By: Ashley Owen
Read the full story here.
How Cruz Foam is repurposing food waste and helping keep plastics out of the ocean.
This is not a story about food you eat.
But it is a story about how food contains code for a more sustainable future. All it took to crack that code was two scientists and a shared love of the ocean. The result is Cruz Foam, a biodegradable packaging alternative made from chitin, the structural material found in shrimp shells as well as insects and fungi.
“Most of what goes into our material is a byproduct of industrial agriculture or seafood waste…but I do not recommend eating it,” says John Felts, CEO and co-founder of Cruz Foam. “It’s not going to cause you any harm, but it’s going to taste terrible; it has no flavoring.
Waves of Inspiration
Cruz Foam was first imagined by Felts and Marco Rolandi in 2017 at the University of Washington. Rolandi had been studying biomimicry, or ways to use naturally sourced materials for things like biomedical tools and plastics. When Felts started similar research on chitin, the two joined forces and later stumbled upon their first big idea, which originally had nothing to do with packaging.
“We really formed a more personal relationship, beyond academics, over our love of the ocean and surfing,” says Felts. “We knew this material had great properties, and the idea just popped into both of our heads—surfboards and foam. That was the lightbulb that kicked off the company.”
Love of the ocean and surfing not only catalyzed the first iteration of Cruz Foam, but it also brought the duo to Santa Cruz to continue their research and, of course, surf more. And Santa Cruz would prove to be the perfect place to test the waters.
“When I decided to move to UCSC, I asked John if he was interested in continuing this research,” Rolandi says. “When John won the UCSC Grad Slam competition for presenting his work and placed second at the UC system-wide competition, he received so much enthusiasm that we decided to explore making this research concept into reality.”
For a year the team went all in on surfboards—finessing the foam, building prototypes (which of course had to be tested) and conducting market research. Then one crucial conversation between the two founders and Toby Corey, longtime adviser and current chief operating officer, changed everything. They realized their mission to address plastic pollution in the ocean was much bigger than surfboards. But, luckily, so was the potential for the product they had created.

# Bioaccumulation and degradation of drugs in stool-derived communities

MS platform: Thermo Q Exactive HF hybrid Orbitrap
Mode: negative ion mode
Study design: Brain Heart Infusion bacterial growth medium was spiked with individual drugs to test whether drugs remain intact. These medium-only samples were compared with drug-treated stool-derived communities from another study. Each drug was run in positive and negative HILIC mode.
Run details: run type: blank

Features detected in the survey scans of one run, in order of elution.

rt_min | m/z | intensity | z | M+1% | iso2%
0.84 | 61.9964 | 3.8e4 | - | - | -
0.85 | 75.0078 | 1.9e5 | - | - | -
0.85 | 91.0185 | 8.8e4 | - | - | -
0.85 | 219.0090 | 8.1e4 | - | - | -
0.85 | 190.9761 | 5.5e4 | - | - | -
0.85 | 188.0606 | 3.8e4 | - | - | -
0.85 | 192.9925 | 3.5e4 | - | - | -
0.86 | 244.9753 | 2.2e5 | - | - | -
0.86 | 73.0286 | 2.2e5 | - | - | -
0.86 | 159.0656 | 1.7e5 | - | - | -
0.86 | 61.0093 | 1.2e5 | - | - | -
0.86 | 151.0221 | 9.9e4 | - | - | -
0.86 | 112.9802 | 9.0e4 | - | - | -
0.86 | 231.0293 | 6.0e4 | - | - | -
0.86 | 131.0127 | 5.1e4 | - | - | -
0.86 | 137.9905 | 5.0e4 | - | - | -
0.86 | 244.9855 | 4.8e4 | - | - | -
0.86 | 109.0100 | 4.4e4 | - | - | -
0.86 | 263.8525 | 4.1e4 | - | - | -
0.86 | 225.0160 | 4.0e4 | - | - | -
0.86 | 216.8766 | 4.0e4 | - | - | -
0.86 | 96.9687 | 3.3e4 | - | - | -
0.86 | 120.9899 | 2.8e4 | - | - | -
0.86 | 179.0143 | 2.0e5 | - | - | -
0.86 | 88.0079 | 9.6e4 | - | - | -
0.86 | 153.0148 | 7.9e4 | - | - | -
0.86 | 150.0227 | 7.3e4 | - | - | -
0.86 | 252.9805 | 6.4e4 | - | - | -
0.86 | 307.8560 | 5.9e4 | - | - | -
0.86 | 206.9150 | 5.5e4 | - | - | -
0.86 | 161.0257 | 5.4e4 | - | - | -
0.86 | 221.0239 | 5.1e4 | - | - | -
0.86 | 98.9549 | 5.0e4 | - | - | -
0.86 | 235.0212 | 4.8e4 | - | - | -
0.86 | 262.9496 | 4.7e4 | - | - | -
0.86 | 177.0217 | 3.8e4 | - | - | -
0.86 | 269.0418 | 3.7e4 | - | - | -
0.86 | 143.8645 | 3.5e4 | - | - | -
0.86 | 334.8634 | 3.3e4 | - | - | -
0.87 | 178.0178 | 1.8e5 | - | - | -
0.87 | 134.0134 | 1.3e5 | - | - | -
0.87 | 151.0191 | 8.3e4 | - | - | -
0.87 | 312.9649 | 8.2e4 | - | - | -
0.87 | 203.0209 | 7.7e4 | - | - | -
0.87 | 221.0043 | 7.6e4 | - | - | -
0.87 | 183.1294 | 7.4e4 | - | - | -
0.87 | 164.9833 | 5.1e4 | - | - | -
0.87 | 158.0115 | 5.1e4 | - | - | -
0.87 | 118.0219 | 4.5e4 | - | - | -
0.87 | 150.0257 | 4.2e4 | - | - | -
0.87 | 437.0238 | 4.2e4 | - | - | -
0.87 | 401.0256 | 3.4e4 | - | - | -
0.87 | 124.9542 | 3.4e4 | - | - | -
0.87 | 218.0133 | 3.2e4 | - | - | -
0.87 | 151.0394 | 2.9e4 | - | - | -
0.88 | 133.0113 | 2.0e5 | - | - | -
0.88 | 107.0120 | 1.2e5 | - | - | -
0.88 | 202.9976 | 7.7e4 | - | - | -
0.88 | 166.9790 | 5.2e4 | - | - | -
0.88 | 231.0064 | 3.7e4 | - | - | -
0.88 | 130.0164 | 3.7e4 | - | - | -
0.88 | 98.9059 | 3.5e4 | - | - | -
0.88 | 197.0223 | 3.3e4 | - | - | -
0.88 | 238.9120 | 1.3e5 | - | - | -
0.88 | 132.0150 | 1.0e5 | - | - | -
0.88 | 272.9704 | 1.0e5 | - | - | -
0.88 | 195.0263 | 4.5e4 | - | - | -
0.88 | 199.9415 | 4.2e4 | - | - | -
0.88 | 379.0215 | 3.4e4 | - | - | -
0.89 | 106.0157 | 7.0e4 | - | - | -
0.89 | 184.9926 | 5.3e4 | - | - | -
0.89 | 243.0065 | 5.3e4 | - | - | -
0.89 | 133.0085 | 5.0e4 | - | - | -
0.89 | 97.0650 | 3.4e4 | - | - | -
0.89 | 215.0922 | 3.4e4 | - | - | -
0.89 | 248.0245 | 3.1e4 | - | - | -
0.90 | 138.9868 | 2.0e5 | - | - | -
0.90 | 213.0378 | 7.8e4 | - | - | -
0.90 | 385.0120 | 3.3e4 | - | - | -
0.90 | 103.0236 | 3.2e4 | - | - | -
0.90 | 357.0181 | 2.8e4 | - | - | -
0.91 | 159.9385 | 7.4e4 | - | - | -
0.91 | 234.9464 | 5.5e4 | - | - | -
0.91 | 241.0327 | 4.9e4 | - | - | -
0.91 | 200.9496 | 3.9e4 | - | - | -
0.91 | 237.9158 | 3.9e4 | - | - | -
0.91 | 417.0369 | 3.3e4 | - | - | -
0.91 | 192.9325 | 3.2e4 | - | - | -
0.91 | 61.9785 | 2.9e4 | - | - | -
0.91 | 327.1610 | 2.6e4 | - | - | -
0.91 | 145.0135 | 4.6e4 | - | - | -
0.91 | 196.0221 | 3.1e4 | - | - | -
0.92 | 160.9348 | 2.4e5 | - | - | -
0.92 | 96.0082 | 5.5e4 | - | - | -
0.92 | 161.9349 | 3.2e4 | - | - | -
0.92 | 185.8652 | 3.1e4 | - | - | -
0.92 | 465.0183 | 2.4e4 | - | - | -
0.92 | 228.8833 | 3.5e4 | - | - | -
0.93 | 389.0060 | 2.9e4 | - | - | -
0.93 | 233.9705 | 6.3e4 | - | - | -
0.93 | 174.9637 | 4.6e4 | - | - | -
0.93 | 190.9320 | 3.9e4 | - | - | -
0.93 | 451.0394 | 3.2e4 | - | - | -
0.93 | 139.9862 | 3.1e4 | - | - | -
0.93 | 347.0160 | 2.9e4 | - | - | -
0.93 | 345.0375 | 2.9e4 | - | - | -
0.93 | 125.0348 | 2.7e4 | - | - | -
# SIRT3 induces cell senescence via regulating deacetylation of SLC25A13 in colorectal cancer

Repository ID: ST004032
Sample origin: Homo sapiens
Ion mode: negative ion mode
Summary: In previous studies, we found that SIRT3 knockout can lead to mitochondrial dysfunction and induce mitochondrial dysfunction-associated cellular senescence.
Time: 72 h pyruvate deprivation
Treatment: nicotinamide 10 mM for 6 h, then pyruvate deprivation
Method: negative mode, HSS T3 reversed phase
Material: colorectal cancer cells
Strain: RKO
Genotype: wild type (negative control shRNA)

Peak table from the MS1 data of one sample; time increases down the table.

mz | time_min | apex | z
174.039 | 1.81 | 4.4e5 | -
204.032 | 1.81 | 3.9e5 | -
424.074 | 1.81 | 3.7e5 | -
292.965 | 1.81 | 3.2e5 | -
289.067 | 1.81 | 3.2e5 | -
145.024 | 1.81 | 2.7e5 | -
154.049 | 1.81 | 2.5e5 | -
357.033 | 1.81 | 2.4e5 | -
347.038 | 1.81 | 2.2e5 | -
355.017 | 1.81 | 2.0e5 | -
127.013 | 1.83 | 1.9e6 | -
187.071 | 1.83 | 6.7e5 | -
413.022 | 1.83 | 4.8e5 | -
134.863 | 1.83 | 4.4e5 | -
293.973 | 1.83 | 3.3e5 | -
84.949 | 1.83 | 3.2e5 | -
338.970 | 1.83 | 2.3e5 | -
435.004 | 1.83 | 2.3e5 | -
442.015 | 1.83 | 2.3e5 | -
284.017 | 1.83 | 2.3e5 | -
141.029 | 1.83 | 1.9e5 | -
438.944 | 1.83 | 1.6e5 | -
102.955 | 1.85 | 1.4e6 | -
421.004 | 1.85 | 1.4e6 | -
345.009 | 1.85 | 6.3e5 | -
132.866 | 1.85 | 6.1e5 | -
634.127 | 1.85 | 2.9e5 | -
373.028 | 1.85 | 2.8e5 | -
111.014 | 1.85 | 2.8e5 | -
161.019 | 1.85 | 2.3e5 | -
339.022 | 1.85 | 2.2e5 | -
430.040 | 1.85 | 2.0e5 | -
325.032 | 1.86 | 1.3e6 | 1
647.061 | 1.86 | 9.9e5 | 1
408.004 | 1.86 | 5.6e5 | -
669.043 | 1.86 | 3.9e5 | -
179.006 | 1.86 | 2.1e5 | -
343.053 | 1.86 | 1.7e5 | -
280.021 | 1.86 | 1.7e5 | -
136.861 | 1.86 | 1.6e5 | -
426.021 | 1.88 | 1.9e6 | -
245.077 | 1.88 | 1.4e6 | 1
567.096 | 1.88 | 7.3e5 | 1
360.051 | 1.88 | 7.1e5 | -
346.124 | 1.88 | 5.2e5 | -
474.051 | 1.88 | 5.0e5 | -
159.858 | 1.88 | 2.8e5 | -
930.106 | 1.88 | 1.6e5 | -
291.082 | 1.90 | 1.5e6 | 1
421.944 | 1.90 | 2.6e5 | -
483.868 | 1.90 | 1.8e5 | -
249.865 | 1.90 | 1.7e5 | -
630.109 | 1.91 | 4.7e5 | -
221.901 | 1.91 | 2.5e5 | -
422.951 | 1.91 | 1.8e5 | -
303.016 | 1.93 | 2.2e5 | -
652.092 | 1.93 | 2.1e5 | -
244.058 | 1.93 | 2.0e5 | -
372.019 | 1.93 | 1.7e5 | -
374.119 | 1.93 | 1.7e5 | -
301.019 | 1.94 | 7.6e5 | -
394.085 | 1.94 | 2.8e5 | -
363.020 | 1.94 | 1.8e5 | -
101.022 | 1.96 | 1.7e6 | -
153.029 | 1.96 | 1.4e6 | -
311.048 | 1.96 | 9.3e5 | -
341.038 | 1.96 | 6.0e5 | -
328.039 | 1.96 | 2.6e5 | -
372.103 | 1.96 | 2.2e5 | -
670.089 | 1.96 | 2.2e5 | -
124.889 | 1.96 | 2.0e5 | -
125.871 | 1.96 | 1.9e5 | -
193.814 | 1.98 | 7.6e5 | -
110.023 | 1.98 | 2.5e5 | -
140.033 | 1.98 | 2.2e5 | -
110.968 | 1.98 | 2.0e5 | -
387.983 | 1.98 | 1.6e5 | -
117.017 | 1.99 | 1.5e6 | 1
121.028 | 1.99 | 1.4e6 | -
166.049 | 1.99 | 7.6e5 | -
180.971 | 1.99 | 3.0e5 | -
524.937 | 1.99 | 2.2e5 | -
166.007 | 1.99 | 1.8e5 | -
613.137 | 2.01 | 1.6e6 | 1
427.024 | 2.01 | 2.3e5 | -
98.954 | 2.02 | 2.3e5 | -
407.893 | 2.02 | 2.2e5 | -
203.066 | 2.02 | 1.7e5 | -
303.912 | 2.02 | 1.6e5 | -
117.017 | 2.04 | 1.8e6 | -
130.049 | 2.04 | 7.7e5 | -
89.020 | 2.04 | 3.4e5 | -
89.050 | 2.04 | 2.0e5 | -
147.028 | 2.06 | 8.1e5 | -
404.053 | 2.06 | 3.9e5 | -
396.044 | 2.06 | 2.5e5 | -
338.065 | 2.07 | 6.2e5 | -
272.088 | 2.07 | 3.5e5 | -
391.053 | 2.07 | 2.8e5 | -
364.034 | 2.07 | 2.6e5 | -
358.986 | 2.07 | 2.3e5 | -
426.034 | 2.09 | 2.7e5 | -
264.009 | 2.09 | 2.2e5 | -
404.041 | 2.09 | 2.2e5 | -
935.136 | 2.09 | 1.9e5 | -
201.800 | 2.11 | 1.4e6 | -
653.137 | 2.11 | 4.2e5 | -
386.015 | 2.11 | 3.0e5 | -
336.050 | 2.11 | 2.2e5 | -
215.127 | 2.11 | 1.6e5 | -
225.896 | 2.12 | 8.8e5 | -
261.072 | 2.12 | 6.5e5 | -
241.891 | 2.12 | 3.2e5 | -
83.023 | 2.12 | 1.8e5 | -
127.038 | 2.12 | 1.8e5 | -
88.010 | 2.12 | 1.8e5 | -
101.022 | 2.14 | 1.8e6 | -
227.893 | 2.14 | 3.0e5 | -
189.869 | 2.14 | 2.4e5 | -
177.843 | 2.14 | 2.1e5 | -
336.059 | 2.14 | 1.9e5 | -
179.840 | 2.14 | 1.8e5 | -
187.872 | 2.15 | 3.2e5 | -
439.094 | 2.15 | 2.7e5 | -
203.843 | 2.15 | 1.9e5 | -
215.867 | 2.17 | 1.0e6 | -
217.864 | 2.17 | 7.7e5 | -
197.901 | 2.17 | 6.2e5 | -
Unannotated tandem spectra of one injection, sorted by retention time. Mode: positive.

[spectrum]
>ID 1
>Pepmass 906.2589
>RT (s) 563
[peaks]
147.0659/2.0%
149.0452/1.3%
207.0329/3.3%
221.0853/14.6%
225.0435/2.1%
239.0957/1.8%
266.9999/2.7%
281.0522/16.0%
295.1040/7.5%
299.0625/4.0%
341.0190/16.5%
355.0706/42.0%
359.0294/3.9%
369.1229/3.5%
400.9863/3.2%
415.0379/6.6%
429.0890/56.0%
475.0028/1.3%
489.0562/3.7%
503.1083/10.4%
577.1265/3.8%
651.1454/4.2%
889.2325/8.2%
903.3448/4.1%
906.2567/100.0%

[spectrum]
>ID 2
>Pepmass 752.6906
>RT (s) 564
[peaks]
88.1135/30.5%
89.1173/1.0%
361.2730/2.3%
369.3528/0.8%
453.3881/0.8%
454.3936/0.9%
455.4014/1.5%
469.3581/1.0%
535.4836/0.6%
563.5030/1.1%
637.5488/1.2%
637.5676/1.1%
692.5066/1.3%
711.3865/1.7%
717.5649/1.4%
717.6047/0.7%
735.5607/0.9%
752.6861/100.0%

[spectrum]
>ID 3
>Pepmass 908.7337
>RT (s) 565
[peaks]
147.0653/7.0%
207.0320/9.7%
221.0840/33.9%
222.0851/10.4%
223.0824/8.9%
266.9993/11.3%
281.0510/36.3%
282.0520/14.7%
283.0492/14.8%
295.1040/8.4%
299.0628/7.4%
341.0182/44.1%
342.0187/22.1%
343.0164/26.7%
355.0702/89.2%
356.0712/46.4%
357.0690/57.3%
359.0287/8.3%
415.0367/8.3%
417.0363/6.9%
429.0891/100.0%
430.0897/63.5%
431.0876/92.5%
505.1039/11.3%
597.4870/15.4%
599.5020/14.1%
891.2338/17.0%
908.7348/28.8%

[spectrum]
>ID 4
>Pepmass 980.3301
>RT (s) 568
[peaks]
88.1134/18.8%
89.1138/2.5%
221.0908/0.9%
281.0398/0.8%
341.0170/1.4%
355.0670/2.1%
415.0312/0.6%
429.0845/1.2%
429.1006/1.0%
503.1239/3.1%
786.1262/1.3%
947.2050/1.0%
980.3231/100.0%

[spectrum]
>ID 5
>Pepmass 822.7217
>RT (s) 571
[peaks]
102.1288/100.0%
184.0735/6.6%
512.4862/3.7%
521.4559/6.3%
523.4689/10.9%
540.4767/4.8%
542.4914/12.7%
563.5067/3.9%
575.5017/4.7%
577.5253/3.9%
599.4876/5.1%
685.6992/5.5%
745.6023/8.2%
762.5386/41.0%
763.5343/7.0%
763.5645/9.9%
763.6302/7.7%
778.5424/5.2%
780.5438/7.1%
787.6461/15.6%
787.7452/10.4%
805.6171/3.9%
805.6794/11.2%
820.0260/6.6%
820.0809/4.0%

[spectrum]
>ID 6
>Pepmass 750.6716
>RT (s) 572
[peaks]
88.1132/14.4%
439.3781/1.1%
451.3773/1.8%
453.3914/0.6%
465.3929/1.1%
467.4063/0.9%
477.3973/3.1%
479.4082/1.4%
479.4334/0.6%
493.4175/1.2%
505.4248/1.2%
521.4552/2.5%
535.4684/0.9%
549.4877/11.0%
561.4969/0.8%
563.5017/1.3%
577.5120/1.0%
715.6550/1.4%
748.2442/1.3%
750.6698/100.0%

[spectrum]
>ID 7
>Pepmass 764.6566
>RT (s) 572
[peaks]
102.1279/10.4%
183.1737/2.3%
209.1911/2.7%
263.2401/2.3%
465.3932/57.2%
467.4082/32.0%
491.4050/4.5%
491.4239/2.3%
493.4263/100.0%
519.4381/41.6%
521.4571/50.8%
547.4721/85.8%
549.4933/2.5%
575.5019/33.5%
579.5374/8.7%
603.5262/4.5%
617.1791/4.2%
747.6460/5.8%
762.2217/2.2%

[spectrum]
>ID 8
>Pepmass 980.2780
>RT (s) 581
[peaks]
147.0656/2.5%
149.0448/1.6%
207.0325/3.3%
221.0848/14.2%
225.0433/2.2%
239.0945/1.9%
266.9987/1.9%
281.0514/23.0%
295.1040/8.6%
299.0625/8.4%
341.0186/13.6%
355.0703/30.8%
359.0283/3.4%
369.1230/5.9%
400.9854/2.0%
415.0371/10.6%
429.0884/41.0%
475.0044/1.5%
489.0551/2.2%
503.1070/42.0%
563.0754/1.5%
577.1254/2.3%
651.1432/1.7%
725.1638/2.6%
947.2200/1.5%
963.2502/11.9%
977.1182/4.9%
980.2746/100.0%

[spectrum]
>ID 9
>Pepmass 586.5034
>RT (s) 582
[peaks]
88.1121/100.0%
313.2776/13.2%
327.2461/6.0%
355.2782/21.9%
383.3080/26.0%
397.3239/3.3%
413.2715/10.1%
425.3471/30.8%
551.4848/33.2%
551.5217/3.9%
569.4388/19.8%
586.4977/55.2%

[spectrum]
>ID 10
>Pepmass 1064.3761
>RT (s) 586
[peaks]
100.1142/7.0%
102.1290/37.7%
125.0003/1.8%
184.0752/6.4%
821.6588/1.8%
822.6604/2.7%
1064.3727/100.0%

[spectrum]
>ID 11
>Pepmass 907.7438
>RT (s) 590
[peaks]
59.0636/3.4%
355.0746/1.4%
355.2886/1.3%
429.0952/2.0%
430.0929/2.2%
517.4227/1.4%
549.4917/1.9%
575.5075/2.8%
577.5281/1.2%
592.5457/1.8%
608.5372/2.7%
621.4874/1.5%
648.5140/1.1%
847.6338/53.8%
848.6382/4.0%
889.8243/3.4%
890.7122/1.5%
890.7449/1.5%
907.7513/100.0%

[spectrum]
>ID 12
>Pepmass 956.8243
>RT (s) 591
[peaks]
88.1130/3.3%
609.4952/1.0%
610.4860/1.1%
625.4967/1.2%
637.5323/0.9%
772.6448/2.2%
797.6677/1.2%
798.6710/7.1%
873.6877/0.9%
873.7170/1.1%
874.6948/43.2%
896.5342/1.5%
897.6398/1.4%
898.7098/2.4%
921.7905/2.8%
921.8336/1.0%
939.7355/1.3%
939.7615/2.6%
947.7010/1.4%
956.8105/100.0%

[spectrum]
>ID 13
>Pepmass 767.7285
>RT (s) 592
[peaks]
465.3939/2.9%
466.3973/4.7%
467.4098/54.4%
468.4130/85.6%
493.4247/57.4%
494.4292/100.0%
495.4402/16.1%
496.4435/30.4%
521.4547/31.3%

They realized their mission to address plastic pollution in the ocean was much bigger than surfboards.
By 2018 they pivoted to making packaging materials, notably a biodegradable alternative to Styrofoam. The secret sauce remains chitin, the second most abundant organic compound on the planet. Cruz Foam’s first line of products replaces bubble wrap, bubble mailers, protective wraps and coolers. Demand is intense from all reaches of the world for use in sectors like wine, coffee, spirits and, at the top of the list, seafood.
“It’s a great picture of the circularity of our product—we’re looking at how we capture waste, and there’s so much in the seafood industry,” says Felts. “Why not take that waste and create a package that then can ship salmon, lobster, even shrimp. And at the end of the day, the person receiving it has a complete system that works, not only for receiving the materials but the disposal and its returning to earth.”
Since hitting the scene, Cruz Foam has attracted the attention of not just businesses but also venture capitalists. Last October it raised $18 million in funding, even capturing the interest of actors Leonardo DiCaprio and Ashton Kutcher, who both serve as investors and advisers. This past February, Cruz Foam landed its first major partner, Atlantic Packaging, which will start rolling out products made with Cruz Foam later this year. The company has also grown to about 30 employees working out of three locations. In addition to its two existing Westside spots, Cruz Foam recently moved into a bigger facility in downtown Santa Cruz.
“Packaging is now part of the consumer experience,” says Felts. “There has been this gargantuan shift around how brands are looking at packaging now. We’re trying to understand where we can offer a high-value product and change how people look at e-commerce from the local to global level.”
Foam Today, Gone Tomorrow
With many recyclable plastics still winding up in landfills nowadays, Cruz Foam is focused on making truly earth-digestible products. The foam can be composted in backyards and industrial facilities, and the packages with foam with cardboard are curbside recyclable—as the foam dissolves in the cardboard repulping process.
Some of the materials can live other lives too. Coolers, for example, can be reused—replacing disposable Styrofoam containers that typically disintegrate after a couple uses. The foam also makes a stellar soil amendment, and the team is studying its use in vertical farming and industrial agriculture.
While Cruz Foam has come a long way since the days of surfboards, the vision remains the same.
“My hopes for the future are that in 10 years, there will be no more beach cleanups needed as human-made products will re-integrate into soil and ocean ecosystems rather than landing as trash on our beaches,” says Rolandi.
And at the rate Cruz Foam is going, that dream might just be possible.